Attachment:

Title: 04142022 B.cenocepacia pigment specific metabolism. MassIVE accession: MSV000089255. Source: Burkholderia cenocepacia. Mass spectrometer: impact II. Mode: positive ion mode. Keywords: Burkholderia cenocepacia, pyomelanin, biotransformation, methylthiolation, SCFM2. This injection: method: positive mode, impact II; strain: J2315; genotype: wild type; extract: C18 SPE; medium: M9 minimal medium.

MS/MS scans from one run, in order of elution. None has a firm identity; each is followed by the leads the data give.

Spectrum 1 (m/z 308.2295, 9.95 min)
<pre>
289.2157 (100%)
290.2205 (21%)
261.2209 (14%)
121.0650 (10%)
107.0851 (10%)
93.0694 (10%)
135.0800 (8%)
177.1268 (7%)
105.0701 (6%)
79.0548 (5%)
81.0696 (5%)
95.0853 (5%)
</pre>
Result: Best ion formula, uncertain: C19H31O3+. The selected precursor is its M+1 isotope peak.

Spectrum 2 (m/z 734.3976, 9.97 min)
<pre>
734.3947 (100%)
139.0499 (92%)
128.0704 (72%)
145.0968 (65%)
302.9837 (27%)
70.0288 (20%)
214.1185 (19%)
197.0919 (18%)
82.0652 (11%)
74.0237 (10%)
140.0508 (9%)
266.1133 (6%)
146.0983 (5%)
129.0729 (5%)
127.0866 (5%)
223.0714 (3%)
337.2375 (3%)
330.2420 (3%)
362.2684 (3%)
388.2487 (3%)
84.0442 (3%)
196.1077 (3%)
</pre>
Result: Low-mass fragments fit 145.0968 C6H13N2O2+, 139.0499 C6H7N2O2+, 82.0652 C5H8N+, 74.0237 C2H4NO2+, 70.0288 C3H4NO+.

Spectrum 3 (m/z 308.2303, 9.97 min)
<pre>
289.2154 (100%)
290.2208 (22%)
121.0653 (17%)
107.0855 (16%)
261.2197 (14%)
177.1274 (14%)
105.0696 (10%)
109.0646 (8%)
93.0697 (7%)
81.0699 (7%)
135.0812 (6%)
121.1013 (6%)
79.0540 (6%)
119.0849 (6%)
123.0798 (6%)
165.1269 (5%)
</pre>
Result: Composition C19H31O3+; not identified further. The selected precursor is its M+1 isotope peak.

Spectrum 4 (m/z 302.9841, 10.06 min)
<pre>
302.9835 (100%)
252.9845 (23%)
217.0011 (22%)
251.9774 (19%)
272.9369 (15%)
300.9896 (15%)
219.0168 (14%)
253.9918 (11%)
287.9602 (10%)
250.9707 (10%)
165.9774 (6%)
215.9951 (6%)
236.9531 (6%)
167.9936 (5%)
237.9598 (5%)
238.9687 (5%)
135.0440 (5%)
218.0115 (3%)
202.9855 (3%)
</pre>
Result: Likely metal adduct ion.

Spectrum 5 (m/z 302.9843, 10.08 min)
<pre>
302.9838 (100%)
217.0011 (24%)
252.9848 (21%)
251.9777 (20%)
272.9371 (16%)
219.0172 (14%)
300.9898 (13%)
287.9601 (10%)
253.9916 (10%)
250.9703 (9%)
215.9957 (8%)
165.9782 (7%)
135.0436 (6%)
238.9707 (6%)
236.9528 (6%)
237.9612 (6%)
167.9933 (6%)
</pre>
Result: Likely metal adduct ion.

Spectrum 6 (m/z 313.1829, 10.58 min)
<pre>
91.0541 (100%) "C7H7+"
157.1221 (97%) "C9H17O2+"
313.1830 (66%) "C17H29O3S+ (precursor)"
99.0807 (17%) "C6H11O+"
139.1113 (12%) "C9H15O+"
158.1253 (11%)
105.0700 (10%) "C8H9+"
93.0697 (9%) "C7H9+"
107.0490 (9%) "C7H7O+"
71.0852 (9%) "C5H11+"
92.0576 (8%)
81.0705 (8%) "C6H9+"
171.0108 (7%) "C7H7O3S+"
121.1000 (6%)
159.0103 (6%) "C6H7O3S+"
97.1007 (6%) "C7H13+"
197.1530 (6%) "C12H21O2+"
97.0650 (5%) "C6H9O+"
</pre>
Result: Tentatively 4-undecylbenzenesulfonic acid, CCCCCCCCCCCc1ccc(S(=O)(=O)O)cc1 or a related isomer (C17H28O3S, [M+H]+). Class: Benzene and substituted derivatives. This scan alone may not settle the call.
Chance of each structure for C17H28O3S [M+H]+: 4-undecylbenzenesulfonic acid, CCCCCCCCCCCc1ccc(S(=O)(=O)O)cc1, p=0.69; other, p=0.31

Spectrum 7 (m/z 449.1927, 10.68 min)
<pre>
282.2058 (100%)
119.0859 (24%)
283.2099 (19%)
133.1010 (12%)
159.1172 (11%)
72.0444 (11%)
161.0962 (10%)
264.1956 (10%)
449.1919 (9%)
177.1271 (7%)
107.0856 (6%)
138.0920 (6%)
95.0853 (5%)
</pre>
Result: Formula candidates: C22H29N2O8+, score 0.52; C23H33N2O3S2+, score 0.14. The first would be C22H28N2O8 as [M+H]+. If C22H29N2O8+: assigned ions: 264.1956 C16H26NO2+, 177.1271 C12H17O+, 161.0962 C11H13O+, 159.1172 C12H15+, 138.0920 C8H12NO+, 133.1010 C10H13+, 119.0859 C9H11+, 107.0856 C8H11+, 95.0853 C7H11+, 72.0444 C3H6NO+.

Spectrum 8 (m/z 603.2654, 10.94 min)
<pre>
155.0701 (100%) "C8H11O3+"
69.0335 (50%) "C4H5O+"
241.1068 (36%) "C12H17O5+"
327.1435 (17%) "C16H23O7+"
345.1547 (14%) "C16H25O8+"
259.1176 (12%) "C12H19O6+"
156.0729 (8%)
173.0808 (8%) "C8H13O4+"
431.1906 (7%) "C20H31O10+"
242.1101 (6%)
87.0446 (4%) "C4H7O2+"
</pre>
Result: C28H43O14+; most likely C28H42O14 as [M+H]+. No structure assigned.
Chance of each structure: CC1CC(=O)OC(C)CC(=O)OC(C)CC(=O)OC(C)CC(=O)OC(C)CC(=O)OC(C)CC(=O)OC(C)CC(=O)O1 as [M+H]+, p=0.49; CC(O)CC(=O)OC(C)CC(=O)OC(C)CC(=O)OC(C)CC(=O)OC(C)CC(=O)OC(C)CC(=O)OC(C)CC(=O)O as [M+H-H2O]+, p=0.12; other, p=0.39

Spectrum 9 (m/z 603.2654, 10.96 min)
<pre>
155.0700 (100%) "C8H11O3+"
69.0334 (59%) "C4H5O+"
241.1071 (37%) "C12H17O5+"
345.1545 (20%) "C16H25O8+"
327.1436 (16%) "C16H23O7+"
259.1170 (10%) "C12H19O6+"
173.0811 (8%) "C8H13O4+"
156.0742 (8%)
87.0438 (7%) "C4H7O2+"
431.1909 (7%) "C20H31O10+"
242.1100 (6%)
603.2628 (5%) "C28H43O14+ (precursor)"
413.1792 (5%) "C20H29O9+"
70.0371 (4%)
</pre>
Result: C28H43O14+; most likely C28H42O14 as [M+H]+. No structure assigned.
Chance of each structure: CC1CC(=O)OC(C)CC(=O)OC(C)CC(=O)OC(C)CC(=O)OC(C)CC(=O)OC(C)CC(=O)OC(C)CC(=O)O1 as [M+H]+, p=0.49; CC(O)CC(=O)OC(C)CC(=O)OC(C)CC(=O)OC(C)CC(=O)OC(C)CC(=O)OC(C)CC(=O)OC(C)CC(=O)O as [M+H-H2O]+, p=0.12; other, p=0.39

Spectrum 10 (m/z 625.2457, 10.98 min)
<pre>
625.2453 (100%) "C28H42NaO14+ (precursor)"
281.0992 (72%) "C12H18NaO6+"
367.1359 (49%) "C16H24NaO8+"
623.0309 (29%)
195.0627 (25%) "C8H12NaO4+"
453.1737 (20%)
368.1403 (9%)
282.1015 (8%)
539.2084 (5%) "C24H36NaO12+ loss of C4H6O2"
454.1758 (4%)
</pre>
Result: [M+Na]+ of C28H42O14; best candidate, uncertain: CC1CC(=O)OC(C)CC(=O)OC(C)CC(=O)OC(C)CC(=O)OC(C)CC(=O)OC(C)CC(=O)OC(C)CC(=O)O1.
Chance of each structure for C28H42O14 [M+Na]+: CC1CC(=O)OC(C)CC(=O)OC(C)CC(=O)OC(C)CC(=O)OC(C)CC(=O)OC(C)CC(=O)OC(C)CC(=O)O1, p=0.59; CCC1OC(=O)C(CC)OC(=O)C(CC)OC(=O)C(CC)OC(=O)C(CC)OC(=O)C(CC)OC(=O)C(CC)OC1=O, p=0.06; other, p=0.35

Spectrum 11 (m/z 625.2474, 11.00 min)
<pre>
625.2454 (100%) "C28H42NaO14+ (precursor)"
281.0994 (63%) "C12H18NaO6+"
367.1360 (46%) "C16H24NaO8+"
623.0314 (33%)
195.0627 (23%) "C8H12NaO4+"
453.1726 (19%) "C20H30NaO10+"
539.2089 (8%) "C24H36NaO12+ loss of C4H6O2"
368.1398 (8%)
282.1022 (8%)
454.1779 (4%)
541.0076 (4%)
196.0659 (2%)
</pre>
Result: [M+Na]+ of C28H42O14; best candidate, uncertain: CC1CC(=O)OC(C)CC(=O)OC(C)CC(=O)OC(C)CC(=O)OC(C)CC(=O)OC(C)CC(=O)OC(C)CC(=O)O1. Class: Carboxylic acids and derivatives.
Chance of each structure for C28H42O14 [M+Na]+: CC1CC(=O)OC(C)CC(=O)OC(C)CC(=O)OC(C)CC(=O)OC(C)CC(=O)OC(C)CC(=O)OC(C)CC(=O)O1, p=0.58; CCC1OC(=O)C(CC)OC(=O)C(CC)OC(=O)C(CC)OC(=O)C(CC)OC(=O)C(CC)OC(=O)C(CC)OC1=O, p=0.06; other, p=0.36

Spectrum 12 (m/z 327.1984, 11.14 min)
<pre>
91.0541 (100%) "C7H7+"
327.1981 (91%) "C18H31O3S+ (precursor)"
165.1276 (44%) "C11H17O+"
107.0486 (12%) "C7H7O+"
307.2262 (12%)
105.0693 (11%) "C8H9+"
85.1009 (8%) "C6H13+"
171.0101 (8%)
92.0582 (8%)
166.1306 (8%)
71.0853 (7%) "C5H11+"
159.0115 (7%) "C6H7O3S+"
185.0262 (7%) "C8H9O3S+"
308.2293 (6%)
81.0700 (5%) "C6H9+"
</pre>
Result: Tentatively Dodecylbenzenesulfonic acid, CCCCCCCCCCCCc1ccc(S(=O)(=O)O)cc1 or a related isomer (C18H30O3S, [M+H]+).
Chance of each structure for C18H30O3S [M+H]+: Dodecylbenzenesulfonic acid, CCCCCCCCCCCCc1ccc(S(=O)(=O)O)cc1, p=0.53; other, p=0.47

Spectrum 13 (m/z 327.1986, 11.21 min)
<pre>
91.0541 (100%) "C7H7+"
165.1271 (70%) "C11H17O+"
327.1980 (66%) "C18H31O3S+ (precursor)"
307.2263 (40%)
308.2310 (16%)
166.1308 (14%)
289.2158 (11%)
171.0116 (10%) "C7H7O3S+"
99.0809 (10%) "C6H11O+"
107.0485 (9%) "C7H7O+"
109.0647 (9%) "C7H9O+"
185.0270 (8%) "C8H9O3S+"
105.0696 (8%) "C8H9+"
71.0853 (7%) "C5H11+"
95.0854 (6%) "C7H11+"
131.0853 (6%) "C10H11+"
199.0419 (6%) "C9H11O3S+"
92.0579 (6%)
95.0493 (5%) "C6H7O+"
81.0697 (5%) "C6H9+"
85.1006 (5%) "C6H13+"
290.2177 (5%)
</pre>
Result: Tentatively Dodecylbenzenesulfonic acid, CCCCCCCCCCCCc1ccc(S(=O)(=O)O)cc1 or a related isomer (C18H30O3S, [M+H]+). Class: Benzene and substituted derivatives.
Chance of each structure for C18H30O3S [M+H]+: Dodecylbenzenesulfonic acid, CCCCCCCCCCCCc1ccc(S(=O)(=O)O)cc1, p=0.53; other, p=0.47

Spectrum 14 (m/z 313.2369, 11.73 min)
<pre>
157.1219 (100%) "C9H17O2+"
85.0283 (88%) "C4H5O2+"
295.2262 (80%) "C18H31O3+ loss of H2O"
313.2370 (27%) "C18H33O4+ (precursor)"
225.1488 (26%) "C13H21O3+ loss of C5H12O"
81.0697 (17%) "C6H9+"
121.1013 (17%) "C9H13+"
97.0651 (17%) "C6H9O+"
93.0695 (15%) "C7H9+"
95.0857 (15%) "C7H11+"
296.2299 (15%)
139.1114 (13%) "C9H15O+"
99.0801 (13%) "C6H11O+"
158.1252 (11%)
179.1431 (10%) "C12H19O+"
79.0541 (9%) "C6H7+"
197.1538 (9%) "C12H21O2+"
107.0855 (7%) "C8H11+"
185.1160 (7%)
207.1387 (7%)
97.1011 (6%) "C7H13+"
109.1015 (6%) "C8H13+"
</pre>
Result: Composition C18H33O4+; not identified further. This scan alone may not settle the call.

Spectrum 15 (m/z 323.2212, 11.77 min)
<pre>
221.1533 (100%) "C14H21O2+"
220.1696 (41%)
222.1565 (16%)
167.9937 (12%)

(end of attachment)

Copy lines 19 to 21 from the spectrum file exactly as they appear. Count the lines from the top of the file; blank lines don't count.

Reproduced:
Spectrum 2 (m/z 734.3976, 9.97 min)
<pre>
734.3947 (100%)